|How much time do teachers work?|
On the Corner yesterday, I wrote about how the OECD not only uses these less reliable data, but also mixes and matches methods when comparing countries:
OECD studies are sometimes just too ambitious. The truth is that large-scale international comparisons are almost inevitably plagued by inconsistent and unreliable data. The most recent example: The OECD’s Education at a Glance 2013 shows American teachers working more hours than teachers in every OECD country except Chile (see table D4.1 in the study). Sounds impressive!Read the whole thing here. And for a discussion of other methodological challenges to assessing teacher compensation, try this longer backgrounder.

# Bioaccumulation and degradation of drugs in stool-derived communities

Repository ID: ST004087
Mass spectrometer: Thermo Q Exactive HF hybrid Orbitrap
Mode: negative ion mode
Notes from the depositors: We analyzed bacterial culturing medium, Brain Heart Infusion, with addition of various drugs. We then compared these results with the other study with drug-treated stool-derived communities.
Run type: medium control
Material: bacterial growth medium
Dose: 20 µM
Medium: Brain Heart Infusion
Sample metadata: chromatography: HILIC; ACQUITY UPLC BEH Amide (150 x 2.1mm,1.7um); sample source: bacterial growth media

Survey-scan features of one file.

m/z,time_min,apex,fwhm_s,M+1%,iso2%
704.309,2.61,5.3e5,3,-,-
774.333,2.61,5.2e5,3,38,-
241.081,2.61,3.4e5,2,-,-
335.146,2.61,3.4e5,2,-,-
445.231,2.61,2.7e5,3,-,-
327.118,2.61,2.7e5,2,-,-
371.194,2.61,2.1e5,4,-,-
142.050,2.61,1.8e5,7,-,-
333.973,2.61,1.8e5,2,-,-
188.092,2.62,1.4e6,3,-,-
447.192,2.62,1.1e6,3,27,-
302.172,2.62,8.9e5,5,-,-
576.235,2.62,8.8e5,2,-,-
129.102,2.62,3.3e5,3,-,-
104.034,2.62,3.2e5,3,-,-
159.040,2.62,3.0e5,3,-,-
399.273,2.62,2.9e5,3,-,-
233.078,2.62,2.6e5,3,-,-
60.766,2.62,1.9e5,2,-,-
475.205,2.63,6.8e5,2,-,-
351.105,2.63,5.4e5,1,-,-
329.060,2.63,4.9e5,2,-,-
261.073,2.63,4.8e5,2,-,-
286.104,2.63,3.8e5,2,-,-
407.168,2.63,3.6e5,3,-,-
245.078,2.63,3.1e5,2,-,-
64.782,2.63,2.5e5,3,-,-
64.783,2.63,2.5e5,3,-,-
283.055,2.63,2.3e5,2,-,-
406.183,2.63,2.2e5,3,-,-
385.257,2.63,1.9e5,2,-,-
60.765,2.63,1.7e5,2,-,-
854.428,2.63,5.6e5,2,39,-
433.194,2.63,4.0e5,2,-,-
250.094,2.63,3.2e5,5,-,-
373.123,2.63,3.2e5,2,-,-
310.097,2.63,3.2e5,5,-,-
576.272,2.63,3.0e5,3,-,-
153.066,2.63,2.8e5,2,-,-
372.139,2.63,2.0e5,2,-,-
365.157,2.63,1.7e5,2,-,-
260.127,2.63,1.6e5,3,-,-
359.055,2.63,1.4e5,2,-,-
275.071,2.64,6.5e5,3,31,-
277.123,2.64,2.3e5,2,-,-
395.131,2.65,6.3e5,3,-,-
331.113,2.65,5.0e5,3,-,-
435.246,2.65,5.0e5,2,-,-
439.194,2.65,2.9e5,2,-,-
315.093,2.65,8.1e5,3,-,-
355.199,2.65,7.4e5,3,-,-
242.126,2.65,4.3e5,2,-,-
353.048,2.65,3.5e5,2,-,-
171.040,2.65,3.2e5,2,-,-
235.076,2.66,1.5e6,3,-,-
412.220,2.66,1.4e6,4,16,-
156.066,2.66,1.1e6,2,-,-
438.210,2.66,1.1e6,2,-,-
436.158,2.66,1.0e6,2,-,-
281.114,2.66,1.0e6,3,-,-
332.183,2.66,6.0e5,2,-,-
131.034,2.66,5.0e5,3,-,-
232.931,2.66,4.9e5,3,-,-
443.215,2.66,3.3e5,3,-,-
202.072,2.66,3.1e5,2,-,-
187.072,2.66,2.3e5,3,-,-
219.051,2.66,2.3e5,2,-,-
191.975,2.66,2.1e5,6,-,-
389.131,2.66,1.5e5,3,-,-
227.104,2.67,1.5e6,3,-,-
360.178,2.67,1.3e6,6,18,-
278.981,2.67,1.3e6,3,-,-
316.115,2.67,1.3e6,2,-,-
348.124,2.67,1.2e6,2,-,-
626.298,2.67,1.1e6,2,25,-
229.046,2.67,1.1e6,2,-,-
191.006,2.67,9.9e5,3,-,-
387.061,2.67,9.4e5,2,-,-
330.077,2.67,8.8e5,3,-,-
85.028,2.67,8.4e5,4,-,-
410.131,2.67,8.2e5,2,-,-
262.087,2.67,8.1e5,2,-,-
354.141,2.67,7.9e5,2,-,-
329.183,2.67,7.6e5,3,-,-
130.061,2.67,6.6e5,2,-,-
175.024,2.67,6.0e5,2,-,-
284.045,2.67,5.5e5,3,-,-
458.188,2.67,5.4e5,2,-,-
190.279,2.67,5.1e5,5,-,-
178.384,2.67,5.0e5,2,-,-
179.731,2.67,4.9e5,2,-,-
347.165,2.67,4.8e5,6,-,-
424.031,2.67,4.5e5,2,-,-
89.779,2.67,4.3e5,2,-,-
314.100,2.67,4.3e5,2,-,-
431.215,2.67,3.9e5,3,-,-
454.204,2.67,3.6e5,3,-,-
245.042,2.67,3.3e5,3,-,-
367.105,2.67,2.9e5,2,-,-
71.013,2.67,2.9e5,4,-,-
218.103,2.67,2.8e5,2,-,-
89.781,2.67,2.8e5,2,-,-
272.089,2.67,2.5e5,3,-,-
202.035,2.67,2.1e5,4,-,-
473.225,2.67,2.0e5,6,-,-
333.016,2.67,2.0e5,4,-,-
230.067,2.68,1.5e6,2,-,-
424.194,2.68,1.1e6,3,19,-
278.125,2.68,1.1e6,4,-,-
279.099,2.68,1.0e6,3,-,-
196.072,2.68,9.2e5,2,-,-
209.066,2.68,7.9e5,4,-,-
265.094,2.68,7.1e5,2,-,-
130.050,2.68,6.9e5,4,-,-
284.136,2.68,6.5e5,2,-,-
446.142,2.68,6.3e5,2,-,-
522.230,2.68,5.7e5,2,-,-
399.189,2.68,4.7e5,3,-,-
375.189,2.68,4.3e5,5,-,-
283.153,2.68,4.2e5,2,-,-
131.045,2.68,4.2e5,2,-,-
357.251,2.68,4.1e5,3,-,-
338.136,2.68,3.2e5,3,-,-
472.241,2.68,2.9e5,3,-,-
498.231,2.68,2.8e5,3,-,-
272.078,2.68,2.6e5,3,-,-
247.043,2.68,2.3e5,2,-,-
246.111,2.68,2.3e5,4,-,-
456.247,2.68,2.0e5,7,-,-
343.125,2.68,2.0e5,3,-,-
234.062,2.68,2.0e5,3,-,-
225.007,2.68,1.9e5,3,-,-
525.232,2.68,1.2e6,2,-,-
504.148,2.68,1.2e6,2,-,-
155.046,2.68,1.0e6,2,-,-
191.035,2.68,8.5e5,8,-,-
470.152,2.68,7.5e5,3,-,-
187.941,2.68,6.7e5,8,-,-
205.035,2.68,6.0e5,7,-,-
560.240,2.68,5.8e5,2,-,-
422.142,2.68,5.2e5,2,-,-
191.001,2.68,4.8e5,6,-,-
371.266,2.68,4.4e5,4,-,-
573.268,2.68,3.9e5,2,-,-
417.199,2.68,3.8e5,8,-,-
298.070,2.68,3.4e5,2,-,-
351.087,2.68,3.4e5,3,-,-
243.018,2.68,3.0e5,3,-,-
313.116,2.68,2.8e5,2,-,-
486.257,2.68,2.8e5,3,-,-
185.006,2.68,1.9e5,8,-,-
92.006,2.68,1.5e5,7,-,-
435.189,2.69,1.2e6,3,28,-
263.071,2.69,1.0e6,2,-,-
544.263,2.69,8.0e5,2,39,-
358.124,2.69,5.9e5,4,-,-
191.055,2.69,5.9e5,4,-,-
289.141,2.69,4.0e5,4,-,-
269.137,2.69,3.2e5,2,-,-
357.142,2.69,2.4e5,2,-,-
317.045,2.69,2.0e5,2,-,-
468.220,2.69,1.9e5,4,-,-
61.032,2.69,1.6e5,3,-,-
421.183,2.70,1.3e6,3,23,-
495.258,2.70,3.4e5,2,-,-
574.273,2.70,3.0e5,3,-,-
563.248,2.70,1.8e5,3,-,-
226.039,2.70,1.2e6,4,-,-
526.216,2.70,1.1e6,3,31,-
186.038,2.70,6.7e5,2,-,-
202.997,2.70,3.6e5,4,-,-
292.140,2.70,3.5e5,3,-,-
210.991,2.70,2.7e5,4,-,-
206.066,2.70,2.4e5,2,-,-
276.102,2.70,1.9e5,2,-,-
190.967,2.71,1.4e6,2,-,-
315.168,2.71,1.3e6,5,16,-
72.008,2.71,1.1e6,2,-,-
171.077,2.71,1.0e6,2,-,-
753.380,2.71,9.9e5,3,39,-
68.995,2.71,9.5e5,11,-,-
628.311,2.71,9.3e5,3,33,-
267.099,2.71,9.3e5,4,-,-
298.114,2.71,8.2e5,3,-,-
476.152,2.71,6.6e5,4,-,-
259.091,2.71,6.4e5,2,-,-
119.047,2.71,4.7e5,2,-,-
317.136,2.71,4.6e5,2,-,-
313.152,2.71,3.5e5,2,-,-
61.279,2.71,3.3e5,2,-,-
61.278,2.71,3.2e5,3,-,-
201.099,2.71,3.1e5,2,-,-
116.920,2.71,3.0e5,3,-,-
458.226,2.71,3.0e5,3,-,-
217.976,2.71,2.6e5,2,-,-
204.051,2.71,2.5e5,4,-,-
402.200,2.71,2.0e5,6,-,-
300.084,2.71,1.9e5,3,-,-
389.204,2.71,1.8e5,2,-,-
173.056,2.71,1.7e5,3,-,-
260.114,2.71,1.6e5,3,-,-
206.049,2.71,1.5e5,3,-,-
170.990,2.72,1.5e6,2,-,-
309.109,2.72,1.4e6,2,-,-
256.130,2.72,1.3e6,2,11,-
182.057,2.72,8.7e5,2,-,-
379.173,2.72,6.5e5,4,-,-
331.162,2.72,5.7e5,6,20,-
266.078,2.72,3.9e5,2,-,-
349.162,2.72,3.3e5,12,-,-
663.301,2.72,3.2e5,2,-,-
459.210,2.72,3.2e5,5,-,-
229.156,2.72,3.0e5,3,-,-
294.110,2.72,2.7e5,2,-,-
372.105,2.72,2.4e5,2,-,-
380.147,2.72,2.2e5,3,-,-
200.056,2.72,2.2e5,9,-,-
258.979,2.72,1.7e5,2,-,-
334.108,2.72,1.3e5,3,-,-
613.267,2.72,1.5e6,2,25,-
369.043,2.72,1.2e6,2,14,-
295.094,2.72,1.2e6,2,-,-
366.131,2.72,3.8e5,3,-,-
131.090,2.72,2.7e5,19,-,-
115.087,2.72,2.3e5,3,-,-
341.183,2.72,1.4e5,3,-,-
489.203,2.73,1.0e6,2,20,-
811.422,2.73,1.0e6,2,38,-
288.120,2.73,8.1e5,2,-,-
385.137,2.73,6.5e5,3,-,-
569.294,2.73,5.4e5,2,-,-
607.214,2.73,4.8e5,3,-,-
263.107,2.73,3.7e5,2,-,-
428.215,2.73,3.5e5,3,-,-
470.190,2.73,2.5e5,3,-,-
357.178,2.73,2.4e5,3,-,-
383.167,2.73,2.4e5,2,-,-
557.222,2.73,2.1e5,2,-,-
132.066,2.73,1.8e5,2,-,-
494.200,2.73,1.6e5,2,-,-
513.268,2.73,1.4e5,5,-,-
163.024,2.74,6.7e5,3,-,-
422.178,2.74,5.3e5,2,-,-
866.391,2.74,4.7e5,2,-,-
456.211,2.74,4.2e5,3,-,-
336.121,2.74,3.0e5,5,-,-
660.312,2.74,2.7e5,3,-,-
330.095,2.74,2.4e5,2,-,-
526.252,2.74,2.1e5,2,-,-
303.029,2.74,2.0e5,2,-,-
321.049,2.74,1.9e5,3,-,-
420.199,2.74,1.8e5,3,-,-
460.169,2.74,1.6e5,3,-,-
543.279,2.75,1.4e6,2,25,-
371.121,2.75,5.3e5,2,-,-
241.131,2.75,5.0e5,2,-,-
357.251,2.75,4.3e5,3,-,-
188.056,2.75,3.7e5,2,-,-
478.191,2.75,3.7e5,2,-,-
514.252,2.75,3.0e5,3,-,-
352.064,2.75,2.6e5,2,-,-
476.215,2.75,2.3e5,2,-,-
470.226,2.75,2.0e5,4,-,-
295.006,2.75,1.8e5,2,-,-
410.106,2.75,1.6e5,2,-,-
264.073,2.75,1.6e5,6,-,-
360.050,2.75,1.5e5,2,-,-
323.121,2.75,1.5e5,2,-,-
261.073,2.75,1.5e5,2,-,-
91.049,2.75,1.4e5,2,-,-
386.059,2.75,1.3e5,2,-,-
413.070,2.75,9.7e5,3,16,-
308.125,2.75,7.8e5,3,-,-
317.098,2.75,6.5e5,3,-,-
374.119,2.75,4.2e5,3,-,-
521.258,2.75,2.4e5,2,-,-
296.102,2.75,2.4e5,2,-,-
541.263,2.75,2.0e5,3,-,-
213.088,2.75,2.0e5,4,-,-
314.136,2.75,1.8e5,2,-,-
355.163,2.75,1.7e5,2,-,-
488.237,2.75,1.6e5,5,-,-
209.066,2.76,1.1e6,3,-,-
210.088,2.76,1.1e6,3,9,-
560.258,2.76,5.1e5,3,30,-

But consider how the data are collected. For many countries, the OECD appears to measure teacher work time based on statutory or contractual work hours. For the U.S., however, the OECD relies on the federal government’s School and Staffing Survey, which directly asks American teachers how much time they work.
That’s an inconsistency likely to inflate U.S. hours relative to the rest of the world.